Figure 17 shows the development of BAU emissions of the whole RAC sector in Vietnam over the next 30 years. With increasing total number of appliances, the respec- tive emissions will grow rapidly and approximately peak in 2035. With market saturation and decreases in the underlying key drivers such as population and urban- ization as well as the gradual phase-out of high-GWP refrigerants (HCFC and some HFCs), total BAU emissions could decline slowly from 2035 to 2050. The ­ illustrated BAU scenario assumes that energy efficiency within individual subsectors will improve, but at a lower pace than was assumed under the mitigation scenario (for more detailed assumptions on energy performance for different appliances in the BAU scenario, see Annex ■ UNITARY AIR CONDITIONING ■ AIR CONDITIONING CHILLER ■ MOBILE AIR CONDITIONING ■ DOMESTIC REFRIGERATION ■ COMMERCIAL REFRIGERATION ■ INDUSTRIAL REFRIGERATION ■ TRANSPORT REFRIGERATION FIGURE 17: TOTAL PROJECTED BAU GHG EMISSIONS FOR THE YEARS 2010-2050 20 40 60 80 100 Unitary Air Conditioning Chiller Mobile Air Conditioning Domestic Refrigeration Commercial Refrigeration Industrial Refrigeration Transport Refrigeration Mt Co 2 eq 2010 2015 2020 2025 2030 2035 2040 2045 2050

40 GREENHOUSE GAS INVENTORY OF THE REFRIGERATION AND AIR CONDITIONING SECTOR IN VIETNAM 3.3.1 Overview on energy efficiency and ­ refrigerants in a BAU scenario Table 15 summarizes the average energy efficiency and main refrigerants typically found in the market per sub- sector. As outlined in the introduction, electricity prices have been subsidized over a long time in Vietnam, which holds back the deployment of highly energy efficient appliances. Also, mainly high GWP refrigerants, including HFCs, are still used for RAC appliances. 3.3 ALTERNATIVE TECHNOLOGIES Building on local circumstances, chapter 3.3 analyses the potential to lower GHG emissions in Vietnam’s RAC sector by deploying available climate-friendly and highly energy-efficient RAC technologies.

SUBSECTORS ENERGY EFFICIENCY (AVERAGE)23 MAIN REFRIGERANTS UNITARY AIR CONDITIONING ­ (RESIDENTIAL, COMMERCIAL) 3.5 R22, R410A, R32 CHILLERS 3 R134A, R407C, R410A, HFO MOBILE AIR CONDITIONING 2.2 R134A DOMESTIC REFRIGERATION 1.3 R134A, R600A COMMERCIAL REFRIGERATION 1.3 R22, R134A, R404A, R407C INDUSTRIAL REFRIGERATION 3 R22, R134A, R404A, R407C TRANSPORT REFRIGERATION 2 R134A, R404A TRANSPORT AIR CONDITIONING 2.2 R134A INDUSTRIAL AIR CONDITIONING 3 R134A, R407C, R410a, HFO ­ 23 COP (ratio of useful cooling provided to work (electricity) required) unless otherwise stated. TABLE 15: LIST OF ENERGY EFFICIENCIES AND REFRIGERANTS COMMON FOR VIETNAM, PER RAC SUBSECTOR 3.3.2 Transition to high energy efficiency ­ RAC technologies The gradual increase of electricity prices and the need to comply with MEPS and labelling requirements can lead to a substantial improvement of energy efficiency as well as to reduced GHG emissions in the RAC ­ sector.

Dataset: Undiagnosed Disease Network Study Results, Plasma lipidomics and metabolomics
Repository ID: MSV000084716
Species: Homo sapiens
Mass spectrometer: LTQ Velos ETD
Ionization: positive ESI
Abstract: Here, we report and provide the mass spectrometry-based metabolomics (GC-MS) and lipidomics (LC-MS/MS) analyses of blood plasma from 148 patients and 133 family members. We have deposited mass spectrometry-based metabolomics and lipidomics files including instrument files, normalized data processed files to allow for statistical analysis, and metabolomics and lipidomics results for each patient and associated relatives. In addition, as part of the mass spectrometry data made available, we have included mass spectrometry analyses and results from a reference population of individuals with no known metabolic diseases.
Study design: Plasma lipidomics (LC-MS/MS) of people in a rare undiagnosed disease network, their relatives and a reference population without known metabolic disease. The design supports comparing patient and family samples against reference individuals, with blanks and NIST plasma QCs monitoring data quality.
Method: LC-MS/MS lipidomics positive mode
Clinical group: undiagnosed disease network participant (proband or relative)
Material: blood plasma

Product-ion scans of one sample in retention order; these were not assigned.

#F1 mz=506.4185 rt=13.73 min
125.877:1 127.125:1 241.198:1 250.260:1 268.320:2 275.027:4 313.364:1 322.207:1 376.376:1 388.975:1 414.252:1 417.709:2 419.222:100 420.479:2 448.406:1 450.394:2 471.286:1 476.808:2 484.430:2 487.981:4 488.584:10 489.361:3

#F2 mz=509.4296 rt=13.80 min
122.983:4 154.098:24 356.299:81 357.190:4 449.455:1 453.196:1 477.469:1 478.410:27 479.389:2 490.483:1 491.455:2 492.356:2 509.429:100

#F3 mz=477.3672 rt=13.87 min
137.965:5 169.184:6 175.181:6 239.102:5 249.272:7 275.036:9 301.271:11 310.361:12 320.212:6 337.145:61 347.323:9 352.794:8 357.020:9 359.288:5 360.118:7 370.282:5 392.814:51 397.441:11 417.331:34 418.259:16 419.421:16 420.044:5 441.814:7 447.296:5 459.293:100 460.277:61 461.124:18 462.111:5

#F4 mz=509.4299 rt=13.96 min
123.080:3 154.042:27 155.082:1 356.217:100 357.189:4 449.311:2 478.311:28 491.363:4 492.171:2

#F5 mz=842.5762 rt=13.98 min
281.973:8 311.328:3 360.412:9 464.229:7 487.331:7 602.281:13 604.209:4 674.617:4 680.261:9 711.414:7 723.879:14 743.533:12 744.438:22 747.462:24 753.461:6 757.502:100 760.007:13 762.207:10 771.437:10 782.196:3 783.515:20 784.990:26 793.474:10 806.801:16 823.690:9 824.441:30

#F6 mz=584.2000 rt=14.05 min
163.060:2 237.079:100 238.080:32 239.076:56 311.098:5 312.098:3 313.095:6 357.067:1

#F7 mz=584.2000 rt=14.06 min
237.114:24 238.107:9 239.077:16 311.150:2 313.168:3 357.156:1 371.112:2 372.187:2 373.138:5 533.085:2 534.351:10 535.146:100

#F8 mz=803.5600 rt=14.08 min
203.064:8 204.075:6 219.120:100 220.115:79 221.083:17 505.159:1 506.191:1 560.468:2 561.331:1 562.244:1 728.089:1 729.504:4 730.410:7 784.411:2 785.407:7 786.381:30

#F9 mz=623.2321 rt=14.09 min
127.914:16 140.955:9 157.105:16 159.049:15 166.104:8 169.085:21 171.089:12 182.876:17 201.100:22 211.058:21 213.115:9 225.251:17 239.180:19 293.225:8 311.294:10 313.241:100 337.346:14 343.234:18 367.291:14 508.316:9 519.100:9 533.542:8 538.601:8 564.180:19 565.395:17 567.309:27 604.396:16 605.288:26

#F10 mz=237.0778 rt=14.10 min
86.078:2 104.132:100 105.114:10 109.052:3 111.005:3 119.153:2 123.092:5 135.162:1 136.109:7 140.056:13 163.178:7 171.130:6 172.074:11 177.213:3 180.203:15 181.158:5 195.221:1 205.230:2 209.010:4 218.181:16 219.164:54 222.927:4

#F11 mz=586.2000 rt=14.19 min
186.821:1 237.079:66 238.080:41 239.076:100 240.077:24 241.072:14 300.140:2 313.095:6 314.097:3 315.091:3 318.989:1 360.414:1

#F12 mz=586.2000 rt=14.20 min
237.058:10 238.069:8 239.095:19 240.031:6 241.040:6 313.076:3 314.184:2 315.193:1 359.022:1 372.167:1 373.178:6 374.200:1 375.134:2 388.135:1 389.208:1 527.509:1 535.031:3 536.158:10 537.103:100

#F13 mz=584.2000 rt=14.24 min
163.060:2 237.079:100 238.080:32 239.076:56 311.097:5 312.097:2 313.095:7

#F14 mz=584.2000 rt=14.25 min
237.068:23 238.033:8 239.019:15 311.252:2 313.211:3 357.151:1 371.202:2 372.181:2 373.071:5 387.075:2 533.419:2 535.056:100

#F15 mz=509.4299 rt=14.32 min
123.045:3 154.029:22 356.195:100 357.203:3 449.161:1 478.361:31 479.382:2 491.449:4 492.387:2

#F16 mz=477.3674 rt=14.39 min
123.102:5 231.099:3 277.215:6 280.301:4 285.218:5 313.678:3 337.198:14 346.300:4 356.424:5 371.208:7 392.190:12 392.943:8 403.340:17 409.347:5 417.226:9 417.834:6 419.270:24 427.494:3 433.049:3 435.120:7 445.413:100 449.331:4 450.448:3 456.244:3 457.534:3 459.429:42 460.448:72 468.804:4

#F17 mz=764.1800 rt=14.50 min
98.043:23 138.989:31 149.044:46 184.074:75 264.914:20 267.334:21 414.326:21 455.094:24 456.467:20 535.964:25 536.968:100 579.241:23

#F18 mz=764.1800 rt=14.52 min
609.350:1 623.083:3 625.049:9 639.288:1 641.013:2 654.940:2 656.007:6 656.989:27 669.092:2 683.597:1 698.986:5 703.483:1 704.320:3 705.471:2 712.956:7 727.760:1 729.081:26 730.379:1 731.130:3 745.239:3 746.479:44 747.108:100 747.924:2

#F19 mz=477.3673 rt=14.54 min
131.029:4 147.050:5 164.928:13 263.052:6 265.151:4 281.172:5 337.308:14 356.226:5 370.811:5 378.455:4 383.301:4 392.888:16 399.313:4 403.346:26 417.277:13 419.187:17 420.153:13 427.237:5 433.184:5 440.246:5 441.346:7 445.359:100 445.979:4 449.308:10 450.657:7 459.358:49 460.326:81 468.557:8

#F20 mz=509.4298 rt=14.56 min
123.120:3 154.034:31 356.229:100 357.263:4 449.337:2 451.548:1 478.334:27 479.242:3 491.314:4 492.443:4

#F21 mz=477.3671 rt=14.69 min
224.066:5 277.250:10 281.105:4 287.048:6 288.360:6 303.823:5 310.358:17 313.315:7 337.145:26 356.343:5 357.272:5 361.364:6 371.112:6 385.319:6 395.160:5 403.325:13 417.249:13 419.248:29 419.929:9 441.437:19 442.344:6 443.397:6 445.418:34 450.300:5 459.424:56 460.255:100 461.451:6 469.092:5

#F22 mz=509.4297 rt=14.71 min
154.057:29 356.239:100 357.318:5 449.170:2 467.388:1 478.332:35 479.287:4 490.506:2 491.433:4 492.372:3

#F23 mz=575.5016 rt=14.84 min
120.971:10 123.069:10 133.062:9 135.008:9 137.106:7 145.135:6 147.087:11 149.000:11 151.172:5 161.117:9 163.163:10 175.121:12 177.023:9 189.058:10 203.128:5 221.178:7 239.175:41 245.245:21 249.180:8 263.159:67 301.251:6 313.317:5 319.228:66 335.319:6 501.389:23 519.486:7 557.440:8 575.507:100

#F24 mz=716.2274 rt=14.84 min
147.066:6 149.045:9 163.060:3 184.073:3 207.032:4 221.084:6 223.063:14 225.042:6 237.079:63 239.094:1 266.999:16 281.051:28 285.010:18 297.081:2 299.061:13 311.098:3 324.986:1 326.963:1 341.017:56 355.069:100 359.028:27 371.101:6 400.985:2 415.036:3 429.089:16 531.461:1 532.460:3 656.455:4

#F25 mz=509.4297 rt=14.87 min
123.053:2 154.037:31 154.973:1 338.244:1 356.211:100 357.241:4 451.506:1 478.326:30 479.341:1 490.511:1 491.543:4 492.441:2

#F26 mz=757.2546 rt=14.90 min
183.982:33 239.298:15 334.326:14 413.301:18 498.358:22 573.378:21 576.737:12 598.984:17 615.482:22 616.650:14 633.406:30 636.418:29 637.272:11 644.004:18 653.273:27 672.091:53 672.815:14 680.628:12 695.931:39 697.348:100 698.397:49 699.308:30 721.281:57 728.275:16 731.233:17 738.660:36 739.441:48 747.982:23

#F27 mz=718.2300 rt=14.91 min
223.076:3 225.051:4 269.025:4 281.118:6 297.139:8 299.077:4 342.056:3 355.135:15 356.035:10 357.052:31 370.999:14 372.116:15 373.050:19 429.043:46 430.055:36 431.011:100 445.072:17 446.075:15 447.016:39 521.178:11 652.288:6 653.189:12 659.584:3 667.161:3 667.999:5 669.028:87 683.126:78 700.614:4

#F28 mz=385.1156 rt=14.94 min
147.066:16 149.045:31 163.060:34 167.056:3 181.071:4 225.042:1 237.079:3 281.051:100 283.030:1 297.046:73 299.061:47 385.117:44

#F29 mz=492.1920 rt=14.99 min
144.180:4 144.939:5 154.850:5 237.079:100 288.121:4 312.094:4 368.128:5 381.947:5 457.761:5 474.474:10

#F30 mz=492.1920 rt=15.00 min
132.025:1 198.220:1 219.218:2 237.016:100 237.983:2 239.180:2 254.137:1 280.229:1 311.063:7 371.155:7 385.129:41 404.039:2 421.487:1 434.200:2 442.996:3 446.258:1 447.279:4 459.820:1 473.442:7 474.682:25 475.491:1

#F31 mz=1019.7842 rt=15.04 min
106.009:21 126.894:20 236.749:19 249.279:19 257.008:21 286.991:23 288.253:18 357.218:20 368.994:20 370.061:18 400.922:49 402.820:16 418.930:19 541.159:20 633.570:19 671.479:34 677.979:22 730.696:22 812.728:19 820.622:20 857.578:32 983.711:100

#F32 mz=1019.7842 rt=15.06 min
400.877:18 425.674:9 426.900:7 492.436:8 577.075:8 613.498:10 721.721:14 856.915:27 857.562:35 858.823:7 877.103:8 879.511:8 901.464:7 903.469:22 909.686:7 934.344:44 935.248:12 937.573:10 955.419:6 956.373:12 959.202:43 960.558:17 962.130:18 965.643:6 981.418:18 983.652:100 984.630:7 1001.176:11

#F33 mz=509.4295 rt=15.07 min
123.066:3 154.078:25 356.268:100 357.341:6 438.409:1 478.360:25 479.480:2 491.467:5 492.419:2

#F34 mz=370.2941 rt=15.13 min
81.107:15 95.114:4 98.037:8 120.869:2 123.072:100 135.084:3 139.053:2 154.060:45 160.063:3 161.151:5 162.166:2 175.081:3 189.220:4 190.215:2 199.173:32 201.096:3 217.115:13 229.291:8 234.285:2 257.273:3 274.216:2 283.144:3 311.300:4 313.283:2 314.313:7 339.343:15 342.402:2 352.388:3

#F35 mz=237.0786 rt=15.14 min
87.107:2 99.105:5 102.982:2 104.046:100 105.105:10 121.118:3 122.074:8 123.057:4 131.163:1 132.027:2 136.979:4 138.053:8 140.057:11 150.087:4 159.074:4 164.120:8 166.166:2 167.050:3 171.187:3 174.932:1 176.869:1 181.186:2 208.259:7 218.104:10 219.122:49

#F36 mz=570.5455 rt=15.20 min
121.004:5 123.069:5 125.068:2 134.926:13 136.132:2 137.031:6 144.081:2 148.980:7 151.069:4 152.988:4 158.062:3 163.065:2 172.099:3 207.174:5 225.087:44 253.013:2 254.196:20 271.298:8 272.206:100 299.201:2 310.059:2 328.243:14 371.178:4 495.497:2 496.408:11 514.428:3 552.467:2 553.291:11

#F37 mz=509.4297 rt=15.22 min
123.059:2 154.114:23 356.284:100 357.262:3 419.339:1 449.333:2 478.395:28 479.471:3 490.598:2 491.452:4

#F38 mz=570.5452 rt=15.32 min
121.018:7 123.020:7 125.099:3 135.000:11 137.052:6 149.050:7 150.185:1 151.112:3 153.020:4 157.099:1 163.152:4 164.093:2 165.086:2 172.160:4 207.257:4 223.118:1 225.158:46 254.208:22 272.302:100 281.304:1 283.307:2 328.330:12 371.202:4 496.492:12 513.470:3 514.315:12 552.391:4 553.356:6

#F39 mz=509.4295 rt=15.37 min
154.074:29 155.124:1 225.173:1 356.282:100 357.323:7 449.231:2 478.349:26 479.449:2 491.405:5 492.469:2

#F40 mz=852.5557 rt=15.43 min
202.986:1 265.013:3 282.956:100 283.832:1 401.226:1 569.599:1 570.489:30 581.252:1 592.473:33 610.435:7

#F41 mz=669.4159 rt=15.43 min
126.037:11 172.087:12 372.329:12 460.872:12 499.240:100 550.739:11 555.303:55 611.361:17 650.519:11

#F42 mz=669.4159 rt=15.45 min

Best available RAC technologies in terms of energy ­ efficiency, applicable to nearly all RAC appliances and their components, include: » » variable speed inverter-driven compressors, which adjust to the required cooling load; » » improved evaporator or compressor heat exchangers; » » variable auxiliary components such as pumps ­ and vans; » » sensor-linked controllers with smart adjustment functions and better insulation systems to lower the required cooling loads.

GREENHOUSE GAS INVENTORY OF THE REFRIGERATION AND AIR CONDITIONING SECTOR IN VIETNAM 41 » » Employment creation, as the safe handling of systems using natural refrigerants requires skilled, ­ educated and qualified technicians to install, operate and maintain the systems.

The training and qualification of technicians creates additional employment and allows for safe, efficient handling of RAC appliances. 3.3.4 Low GWP UAC systems Transitioning to low-GWP UAC systems, includes both transitions to UAC appliances with improved energy ­ efficiency and the use of low-GWP refrigerants (Table 6). Regarding energy efficiency, the most important im- provement of the energy efficiency of room ACs can be achieved through the transition to inverter type UAC systems. While inverter appliances make up a share of 70% of room ACs, many customers still lack information on the benefits of inverter technologies, their ­ energy saving potential and lower total cost of ownership.

Inverter driven UACs can adjust their thermal output, i.e. the cooling effect, dynamically to the cooling demand. This can result in energy efficiency savings in the range of 20-25% (Shah, Phadke and Waide, 2013). Using hydrocarbons as low-GWP refrigerants in UACs can also result in improved energy efficiency of the appliances. While some alternatives are not favourable for relatively high ambient temperatures as found in Vietnam, hydrocarbons25 can be used for many unitary air-conditioning systems, including room ACs, porta- ble and ductless split systems26 and show high energy efficiency in operation.

Portable units with R290 are available worldwide and window units using R290 are in production in Asia27 . Split air-conditioning systems using R290 are in production in India and China. The Indian manufacturer Godrej has sold more than 600,000 split room ACs with R290 as refrigerant. The energy efficiency of the Godrej unit GSC 12 FIXH 7 GGPGb reaches a SEER of 5.8 and is rated as India’s highest energy efficient appliance28 . In 2018 Midea launched the market intro- duction of 2.5 and 3.5 R290 room ACs with a energy efficiency of SEER 7.1. The product gained the German green product endorsement label “Blue Angel” for the most environmentally friendly products29 .